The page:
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Click Chemistry for Biotechnology and Materials Science / Edition 1

Click Chemistry for Biotechnology and Materials Science / Edition 1

by Joerg Lahann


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Product Details

ISBN-13: 9780470699706
Publisher: Wiley
Publication date: 12/21/2009
Pages: 432
Product dimensions: 6.80(w) x 9.90(h) x 1.00(d)

About the Author

Joerg Lahann is Dow Corning Assistant Professor in the Chemical Engineering Department at the University of Michigan (USA). He was educated at the University of Saarland (Germany) and obtained his PhD at RWTH Aachen (Germany) in Macromolecular Chemistry. From 1999 to 2001, Joerg Lahann was a postdoctoral associate in the Chemical Engineering Department of Massachusetts Institute of Technology (USA) and he then spent one year at Harvard University and Massachusetts Institute of Technology (HMST). He joined the Chemical Engineering Department at the University of Michigan in 2003. Professor Lahann has received a number of honors and awards including Technology Review TR100 Young Innovator Award, NSF CAREER Award, the Justus-Liebig Fellowship of the Fonds of the German Industry, Sigma XI - Full Membership, German Science Foundation Postdoctoral Grant, Borchers Prize of the RWTH Aachen (given to graduate students for an outstanding performance), and the Young Student Achievement Award of the Fonds of the German Industry. His research interests are broadly related to surface engineering as well as biomedical engineering and nanotechnology.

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Table of Contents


List of Contributors.


1 Click Chemistry: A Universal Ligation Strategy forBiotechnology and Materials Science (Joerg Lahann).

1.1 Introduction.

1.2 Selected Examples of Click Reactions in Materials Scienceand Biotechnology.

1.3 Potential Limitations of Click Chemistry.

1.4 Conclusions.


2 Common Synthons for Click Chemistry in Biotechnology(Christine Schilling, Nicole Jung and StefanBräse).

2.1 Introduction – Click Chemistry.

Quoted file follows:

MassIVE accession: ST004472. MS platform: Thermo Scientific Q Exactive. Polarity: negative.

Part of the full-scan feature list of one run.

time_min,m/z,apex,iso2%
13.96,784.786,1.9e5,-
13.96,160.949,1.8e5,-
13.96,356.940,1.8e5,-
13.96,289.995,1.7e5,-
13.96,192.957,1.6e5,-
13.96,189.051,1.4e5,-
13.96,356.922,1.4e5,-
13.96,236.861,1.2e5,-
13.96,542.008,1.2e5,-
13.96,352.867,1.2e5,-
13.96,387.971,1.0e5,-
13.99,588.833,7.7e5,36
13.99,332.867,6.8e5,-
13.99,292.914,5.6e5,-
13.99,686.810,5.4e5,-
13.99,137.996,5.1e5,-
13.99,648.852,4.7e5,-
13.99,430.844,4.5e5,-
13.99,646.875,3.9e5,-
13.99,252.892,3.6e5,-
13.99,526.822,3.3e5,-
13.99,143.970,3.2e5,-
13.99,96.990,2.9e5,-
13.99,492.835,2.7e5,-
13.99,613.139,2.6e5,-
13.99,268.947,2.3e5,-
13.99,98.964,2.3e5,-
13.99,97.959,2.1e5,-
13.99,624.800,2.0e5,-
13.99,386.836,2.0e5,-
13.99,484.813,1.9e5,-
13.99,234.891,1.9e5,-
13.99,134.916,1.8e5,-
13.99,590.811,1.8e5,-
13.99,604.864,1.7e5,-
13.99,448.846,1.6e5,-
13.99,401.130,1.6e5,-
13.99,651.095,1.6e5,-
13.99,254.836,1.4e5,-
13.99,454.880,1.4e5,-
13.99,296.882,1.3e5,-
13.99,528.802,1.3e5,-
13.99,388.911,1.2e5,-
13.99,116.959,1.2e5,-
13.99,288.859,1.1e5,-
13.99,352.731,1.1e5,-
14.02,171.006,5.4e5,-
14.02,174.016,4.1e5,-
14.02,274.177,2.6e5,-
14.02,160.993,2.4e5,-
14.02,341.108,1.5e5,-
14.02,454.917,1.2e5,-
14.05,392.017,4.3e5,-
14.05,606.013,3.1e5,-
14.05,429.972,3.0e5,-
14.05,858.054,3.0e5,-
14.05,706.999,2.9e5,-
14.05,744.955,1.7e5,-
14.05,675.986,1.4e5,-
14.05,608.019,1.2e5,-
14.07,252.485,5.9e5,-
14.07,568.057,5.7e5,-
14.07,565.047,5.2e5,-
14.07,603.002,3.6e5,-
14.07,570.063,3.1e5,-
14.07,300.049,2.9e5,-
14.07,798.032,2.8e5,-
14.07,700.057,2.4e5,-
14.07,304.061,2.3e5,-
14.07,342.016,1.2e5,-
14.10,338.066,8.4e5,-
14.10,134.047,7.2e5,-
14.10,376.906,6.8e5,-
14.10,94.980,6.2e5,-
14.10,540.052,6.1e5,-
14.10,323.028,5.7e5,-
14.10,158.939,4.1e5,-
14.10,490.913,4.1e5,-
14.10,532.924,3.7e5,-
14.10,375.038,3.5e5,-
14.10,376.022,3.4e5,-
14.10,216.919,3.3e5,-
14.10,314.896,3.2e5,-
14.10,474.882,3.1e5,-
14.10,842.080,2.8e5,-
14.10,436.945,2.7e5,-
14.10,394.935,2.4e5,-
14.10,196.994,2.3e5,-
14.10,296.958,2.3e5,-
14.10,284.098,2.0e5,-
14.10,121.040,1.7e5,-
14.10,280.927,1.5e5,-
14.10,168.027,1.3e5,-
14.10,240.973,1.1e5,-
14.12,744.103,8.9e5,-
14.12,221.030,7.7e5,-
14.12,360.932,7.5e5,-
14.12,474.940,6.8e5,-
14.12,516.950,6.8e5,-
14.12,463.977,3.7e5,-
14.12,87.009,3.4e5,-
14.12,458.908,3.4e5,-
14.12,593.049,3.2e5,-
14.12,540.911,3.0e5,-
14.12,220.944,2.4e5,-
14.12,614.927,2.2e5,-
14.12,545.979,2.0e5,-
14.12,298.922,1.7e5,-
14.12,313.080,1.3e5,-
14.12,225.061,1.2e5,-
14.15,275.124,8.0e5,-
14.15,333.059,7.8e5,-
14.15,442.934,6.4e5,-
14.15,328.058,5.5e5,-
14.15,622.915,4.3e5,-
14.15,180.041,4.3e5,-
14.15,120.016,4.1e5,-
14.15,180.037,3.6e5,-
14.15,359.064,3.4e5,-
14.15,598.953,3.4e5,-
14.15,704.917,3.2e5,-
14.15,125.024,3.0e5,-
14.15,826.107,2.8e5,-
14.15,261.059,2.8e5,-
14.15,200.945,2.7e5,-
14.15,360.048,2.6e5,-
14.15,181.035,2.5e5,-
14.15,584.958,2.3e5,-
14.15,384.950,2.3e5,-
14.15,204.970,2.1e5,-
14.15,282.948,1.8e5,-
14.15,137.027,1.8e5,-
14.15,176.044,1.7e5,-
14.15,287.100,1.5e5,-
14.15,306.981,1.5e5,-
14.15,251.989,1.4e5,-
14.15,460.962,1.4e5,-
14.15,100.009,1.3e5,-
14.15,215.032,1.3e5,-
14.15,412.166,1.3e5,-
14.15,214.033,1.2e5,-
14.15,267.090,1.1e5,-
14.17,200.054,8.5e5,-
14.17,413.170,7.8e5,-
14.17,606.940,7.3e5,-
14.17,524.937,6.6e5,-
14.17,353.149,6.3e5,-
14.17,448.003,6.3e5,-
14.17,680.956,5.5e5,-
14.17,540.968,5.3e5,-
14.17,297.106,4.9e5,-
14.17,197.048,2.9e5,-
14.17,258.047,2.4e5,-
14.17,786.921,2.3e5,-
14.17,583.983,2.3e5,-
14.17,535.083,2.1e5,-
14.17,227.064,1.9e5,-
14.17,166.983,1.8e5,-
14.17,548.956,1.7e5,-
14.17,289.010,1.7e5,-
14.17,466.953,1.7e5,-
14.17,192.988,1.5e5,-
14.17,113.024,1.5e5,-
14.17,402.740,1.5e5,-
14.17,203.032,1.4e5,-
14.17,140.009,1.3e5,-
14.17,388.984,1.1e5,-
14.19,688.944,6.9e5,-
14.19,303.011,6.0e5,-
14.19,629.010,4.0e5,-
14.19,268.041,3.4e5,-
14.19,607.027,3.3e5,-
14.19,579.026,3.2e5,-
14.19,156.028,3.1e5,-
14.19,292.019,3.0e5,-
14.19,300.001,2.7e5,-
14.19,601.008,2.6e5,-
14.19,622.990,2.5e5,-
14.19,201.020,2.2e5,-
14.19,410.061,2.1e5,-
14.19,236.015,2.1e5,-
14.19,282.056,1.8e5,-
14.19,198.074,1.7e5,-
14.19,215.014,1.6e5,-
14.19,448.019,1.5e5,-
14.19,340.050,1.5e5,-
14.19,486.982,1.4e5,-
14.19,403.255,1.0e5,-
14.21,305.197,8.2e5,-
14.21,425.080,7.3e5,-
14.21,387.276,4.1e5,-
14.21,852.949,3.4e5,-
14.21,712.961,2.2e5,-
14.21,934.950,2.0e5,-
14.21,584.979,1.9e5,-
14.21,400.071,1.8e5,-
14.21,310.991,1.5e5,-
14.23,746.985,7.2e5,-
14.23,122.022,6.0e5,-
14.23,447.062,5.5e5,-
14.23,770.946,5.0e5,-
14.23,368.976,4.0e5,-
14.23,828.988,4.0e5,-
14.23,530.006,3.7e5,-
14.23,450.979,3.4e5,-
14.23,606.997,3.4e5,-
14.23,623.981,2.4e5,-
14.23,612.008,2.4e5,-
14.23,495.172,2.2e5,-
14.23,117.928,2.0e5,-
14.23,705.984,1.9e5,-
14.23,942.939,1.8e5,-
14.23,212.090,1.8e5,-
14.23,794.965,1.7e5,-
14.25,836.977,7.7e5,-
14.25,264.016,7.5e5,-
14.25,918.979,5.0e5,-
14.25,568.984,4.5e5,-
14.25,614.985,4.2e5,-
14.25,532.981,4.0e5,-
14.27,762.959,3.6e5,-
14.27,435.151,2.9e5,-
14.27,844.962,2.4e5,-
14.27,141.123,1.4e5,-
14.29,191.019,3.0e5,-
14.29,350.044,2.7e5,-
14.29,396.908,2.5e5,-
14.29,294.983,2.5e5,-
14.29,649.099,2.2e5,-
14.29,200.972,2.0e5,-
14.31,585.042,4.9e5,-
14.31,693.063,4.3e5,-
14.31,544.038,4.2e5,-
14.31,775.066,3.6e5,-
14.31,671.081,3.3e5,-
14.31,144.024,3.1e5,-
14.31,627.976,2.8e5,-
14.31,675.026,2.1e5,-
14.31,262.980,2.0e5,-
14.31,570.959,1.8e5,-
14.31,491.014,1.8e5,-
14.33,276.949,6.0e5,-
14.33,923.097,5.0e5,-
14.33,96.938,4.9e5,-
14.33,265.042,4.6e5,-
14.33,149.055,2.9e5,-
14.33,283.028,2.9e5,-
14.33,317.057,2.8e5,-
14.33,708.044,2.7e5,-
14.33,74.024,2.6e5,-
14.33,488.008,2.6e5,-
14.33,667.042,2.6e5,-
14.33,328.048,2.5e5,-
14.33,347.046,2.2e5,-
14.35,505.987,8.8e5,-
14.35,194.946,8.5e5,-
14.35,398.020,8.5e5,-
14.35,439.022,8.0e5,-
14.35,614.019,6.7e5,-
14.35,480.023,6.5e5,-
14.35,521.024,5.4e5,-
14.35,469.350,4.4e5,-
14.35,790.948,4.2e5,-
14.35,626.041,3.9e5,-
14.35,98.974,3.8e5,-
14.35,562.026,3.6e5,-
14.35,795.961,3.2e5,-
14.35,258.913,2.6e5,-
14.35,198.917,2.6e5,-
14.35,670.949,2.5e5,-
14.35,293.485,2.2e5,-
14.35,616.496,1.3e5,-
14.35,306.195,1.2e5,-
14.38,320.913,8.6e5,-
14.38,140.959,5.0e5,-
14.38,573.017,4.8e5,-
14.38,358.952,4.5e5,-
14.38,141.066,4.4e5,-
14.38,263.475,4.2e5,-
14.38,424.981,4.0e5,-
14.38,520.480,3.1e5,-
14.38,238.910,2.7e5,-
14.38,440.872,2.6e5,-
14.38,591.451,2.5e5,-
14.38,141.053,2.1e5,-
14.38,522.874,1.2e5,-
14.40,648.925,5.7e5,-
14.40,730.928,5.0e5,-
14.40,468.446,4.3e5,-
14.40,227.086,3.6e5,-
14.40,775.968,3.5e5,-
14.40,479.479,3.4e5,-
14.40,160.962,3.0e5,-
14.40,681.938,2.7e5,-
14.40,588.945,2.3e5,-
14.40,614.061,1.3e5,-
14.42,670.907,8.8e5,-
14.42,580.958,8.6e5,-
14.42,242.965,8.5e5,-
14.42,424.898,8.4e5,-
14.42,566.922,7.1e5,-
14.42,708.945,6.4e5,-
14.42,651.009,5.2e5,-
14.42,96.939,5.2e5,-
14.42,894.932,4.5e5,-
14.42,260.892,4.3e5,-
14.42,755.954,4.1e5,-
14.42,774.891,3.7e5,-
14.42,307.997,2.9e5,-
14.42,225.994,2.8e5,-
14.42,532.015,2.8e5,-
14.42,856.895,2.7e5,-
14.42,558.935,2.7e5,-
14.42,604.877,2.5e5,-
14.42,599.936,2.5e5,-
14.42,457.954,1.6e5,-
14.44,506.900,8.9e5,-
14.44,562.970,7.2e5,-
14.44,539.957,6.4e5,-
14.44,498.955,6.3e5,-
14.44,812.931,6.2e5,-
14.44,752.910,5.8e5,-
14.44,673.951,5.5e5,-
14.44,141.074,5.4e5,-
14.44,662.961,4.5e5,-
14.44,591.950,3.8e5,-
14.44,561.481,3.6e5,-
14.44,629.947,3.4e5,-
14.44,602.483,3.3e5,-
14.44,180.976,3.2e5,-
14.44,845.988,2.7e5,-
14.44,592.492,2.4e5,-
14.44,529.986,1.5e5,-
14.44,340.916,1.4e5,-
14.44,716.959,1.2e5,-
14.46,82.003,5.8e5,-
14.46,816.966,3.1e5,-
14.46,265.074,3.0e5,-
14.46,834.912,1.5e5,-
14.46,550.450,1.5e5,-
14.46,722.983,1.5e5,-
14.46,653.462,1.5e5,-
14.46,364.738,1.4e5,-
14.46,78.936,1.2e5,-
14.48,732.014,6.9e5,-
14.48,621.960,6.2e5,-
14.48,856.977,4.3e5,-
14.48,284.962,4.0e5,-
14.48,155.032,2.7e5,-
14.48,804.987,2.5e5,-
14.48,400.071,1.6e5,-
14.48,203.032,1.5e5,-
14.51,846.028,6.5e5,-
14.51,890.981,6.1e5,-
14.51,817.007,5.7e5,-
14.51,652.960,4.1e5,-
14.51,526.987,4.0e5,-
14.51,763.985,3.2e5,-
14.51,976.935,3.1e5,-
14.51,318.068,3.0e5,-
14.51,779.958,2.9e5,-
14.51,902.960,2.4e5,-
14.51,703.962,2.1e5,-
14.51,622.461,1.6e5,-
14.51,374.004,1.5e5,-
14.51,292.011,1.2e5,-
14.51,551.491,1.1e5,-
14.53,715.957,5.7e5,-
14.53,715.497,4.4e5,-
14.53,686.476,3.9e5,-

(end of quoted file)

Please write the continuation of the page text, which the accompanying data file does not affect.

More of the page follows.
2.2 Peptides and Derivatives.

2.3 Peptoids.

2.4 Peptidic Dendrimers.

2.5 Oligonucleotides.

2.6 Carbohydrates.

2.7 Conclusion.


3 Copper-free Click Chemistry (Jeremy M. Baskin andCarolyn R. Bertozzi).

3.1 Introduction.

3.2 Bio-orthogonal Ligations.

3.3 Applications of Copper-free Click Chemistries.

3.4 Summary and Outlook.


4 Protein and Peptide Conjugation to Polymers and SurfacesUsing Oxime Chemistry (Heather D. Maynard, Rebecca M. Broyerand Christopher M. Kolodziej).

4.1 Introduction.

4.2 Protein/Peptide–Polymer Conjugates.

4.3 Immobilization of Proteins and Peptides on Surfaces.

4.4 Conclusions.


5 The Role of Click Chemistry in Polymer Synthesis(Jean-Francois Lutz and Brent S. Sumerlin).

5.1 Introduction.

5.2 Polymerization via CuAAC.

5.3 Post-polymerization Modification via Click Chemistry.

5.4 Polymer–Biomacromolecule Conjugation.

5.5 Functional Nanomaterials.

5.6 Summary and Outlook.


6 Blocks, Stars and Combs: Complex MacromolecularArchitecture Polymers via Click Chemistry (SebastianSinnwell, Andrew J. Inglis, Martina H. Stenzel and ChristopherBarner-Kowollik).

6.1 Introduction.

6.2 Block Copolymers.

6.3 Star Polymers.

6.4 Graft Copolymers.

6.5 Concluding Remarks.


7 Click Chemistry on Supramolecular Materials(Wolfgang H. Binder and Robert Sachsenhofer).

7.1 Introduction.

7.2 Click Reactions on Rotaxanes, Cyclodextrines andMacrocycles.

7.3 Click Reactions on DNA.

7.4 Click Reactions on Supramolecular Polymers.

7.5 Click Reactions on Membranes.

7.6 Click Reactions on Dendrimers.

7.7 Click Reactions on Gels and Networks.